As far as I can see, the Maple Leafs’ competition toughest in the Atlantic will be the Florida Panthers. If Joe Thornton thought it was a good place to land, I’m not arguing. Jonathan Huberdeau and Aleksander Barkov are good. Sam Reinhart adds to the team. The defense with Aaron Ekblad is solid, and their goalie play is good-enough. Plus, they are well-coached by Joel Quenneville.
The Tampa Bay Lightning have some great offensive players with Brayden Point and Nikita Kucherov and great goalie play with Andrei Vasilevskiy. But they lost some key players as well. Can they hold it together? Can they beat out the Panthers? I don’t think so.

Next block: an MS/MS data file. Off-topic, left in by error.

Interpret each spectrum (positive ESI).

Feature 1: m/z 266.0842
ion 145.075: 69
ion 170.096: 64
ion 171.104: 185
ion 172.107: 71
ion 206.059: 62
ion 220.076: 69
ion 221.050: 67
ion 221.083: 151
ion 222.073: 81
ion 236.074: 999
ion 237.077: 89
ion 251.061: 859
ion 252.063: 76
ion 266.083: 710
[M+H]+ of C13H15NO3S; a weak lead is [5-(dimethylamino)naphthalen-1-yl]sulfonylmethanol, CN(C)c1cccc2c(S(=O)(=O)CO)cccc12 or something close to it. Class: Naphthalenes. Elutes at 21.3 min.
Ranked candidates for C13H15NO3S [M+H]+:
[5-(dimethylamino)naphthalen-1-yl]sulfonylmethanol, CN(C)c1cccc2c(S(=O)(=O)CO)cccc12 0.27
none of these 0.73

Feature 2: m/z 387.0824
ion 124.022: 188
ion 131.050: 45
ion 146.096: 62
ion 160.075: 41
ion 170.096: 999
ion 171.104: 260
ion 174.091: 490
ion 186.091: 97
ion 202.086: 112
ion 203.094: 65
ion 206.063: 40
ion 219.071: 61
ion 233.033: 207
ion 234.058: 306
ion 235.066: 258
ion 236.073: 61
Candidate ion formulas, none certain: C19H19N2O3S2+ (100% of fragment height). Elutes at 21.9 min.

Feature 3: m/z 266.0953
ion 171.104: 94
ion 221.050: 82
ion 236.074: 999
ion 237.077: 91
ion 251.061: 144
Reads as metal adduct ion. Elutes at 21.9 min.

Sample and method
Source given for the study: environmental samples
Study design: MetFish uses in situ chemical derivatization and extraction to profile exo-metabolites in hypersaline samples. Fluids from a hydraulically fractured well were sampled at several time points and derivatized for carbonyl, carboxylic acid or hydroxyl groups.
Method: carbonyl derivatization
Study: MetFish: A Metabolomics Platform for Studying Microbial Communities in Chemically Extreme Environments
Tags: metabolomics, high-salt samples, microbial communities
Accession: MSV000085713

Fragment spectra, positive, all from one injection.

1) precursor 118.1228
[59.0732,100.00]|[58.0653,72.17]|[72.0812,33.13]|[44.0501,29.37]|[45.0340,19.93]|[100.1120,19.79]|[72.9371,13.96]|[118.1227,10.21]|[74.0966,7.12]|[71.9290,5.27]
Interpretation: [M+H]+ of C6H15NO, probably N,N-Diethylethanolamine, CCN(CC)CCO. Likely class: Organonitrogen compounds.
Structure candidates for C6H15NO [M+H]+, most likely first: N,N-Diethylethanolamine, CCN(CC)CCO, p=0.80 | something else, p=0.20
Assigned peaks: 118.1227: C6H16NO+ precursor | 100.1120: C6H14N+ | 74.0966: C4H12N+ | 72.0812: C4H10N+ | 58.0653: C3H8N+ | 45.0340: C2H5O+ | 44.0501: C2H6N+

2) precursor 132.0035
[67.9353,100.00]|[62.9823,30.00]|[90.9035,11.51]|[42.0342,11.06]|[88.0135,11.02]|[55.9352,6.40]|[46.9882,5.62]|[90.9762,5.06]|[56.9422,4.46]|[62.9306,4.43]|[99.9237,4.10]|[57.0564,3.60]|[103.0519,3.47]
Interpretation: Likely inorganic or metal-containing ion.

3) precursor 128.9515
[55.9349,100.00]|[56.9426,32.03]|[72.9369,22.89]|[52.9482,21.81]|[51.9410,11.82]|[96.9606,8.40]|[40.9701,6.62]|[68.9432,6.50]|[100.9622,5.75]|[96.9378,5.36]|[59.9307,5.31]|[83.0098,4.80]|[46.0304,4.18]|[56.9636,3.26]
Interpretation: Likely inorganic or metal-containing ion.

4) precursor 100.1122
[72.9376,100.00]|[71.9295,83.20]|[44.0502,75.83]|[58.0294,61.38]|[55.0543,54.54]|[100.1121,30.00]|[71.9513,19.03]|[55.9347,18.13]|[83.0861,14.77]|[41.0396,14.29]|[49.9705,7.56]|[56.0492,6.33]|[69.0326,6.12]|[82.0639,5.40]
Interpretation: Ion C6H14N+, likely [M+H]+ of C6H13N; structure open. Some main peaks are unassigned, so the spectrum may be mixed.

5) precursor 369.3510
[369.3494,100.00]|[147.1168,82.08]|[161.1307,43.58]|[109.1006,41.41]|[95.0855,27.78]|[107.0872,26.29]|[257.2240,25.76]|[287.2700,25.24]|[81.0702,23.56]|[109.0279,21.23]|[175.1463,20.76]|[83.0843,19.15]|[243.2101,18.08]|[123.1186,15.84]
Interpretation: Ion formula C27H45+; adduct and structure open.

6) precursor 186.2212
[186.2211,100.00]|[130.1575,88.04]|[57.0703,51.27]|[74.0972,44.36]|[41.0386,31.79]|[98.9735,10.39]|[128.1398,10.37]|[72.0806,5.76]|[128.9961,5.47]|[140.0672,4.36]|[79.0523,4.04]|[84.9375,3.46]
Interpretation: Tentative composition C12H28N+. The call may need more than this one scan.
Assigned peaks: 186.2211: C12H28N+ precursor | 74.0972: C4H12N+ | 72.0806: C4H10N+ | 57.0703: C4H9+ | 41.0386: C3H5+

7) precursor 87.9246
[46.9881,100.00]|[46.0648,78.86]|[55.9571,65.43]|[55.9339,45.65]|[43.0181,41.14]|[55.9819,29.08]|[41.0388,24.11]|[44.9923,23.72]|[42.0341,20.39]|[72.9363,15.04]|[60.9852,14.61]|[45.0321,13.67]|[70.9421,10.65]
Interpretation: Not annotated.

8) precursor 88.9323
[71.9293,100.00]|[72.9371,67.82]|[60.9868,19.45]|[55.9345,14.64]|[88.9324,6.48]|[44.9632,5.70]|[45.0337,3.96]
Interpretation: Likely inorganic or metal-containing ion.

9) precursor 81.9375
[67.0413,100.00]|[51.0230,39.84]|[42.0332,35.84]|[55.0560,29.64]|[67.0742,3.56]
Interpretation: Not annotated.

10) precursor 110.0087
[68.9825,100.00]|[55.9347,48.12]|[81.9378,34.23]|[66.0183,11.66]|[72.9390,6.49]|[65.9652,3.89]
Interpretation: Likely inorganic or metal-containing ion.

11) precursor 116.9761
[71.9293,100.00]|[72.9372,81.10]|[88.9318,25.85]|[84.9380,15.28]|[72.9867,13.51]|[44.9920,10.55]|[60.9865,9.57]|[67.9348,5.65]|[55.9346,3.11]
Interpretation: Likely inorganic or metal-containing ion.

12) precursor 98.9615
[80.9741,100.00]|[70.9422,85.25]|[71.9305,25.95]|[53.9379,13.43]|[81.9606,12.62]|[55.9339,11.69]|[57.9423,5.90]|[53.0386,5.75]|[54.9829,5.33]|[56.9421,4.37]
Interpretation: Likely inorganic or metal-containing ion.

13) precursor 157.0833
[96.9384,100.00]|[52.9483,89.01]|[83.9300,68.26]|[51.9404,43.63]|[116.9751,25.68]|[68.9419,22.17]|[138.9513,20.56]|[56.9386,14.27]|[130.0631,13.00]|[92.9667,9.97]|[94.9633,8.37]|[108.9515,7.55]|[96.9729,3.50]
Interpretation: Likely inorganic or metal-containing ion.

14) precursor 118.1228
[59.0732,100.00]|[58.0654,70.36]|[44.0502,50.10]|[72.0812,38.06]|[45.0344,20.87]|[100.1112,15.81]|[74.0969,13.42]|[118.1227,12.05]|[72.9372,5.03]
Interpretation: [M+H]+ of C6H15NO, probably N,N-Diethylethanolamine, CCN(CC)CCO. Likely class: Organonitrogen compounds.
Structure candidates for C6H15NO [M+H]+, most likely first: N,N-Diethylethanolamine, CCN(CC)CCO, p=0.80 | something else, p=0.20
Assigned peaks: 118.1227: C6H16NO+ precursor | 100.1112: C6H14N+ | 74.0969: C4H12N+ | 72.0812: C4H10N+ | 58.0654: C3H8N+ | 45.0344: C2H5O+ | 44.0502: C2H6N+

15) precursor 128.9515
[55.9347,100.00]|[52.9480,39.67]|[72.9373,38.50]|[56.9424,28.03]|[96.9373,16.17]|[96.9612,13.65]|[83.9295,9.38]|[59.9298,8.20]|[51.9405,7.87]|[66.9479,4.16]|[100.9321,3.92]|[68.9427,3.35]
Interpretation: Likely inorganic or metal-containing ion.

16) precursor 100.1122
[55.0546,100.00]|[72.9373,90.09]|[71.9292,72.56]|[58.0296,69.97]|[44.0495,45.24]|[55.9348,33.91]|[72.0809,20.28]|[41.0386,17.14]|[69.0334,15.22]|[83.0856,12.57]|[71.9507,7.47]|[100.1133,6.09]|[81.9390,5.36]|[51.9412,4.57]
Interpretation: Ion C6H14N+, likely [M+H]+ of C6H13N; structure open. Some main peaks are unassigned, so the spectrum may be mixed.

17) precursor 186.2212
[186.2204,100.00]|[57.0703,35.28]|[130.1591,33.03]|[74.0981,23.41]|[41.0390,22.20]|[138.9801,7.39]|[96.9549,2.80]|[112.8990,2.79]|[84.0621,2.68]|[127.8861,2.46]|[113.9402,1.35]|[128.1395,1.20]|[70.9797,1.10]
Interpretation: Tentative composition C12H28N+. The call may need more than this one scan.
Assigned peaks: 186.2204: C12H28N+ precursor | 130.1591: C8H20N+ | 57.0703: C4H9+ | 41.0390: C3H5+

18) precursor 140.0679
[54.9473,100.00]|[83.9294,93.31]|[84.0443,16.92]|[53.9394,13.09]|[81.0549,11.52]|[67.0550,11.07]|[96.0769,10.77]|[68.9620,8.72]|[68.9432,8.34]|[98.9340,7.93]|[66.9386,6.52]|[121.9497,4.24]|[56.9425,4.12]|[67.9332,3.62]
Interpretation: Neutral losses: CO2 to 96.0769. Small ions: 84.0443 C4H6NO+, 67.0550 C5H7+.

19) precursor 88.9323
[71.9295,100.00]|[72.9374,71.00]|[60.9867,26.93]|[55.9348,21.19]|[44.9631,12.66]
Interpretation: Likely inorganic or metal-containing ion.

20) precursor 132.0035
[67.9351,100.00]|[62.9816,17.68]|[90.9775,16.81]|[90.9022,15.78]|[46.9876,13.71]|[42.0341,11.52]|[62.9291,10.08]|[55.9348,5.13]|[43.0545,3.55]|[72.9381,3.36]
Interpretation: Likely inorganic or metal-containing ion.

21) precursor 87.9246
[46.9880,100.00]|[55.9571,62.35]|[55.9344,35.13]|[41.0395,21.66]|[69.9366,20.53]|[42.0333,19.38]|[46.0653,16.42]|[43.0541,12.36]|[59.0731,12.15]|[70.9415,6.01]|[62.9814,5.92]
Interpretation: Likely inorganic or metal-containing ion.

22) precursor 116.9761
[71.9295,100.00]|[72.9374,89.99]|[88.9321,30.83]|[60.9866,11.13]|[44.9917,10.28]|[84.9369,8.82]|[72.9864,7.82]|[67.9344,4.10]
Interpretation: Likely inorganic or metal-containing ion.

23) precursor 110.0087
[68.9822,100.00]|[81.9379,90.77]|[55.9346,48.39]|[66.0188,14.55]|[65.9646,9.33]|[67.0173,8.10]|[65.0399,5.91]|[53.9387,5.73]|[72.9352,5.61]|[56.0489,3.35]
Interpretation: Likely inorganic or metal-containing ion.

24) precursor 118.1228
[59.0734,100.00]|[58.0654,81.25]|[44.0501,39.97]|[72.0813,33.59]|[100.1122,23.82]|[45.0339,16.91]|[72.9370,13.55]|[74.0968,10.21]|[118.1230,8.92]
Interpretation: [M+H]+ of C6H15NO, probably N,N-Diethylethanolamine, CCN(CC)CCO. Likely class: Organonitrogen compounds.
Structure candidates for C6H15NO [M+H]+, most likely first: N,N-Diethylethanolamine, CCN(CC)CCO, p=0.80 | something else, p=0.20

The Montreal Canadiens’ playoff success seems like a one-hit wonder. How good are the Boston Bruins’ goalies? For sure, the defense isn’t as good as it was. The Perfection Line is aging, and David Krejci went home to the Czech Republic. Can the Ottawa Senators rebuild quickly enough to cause trouble this season, or is their time somewhere down the road? The Detroit Red Wings are clearly a rebuilding team. And, then there’s the Buffalo Sabres.
In short, everyone worries that the Maple Leafs have lost too much; but, really, how different are they than the other teams in their division? Every team seems to be suffering from the salary-cap situation.
What’s Next for the Maple Leafs?
I’m excited to watch the younger players engage in the opportunity to scrap (I don’t think I mean that literally) for a spot on the team. I can’t help but think that these young men were not so much older than my grandson and other young players – both boys and girls – who just this week finished their hockey tryouts and are waiting to be teamed up to play during the winter.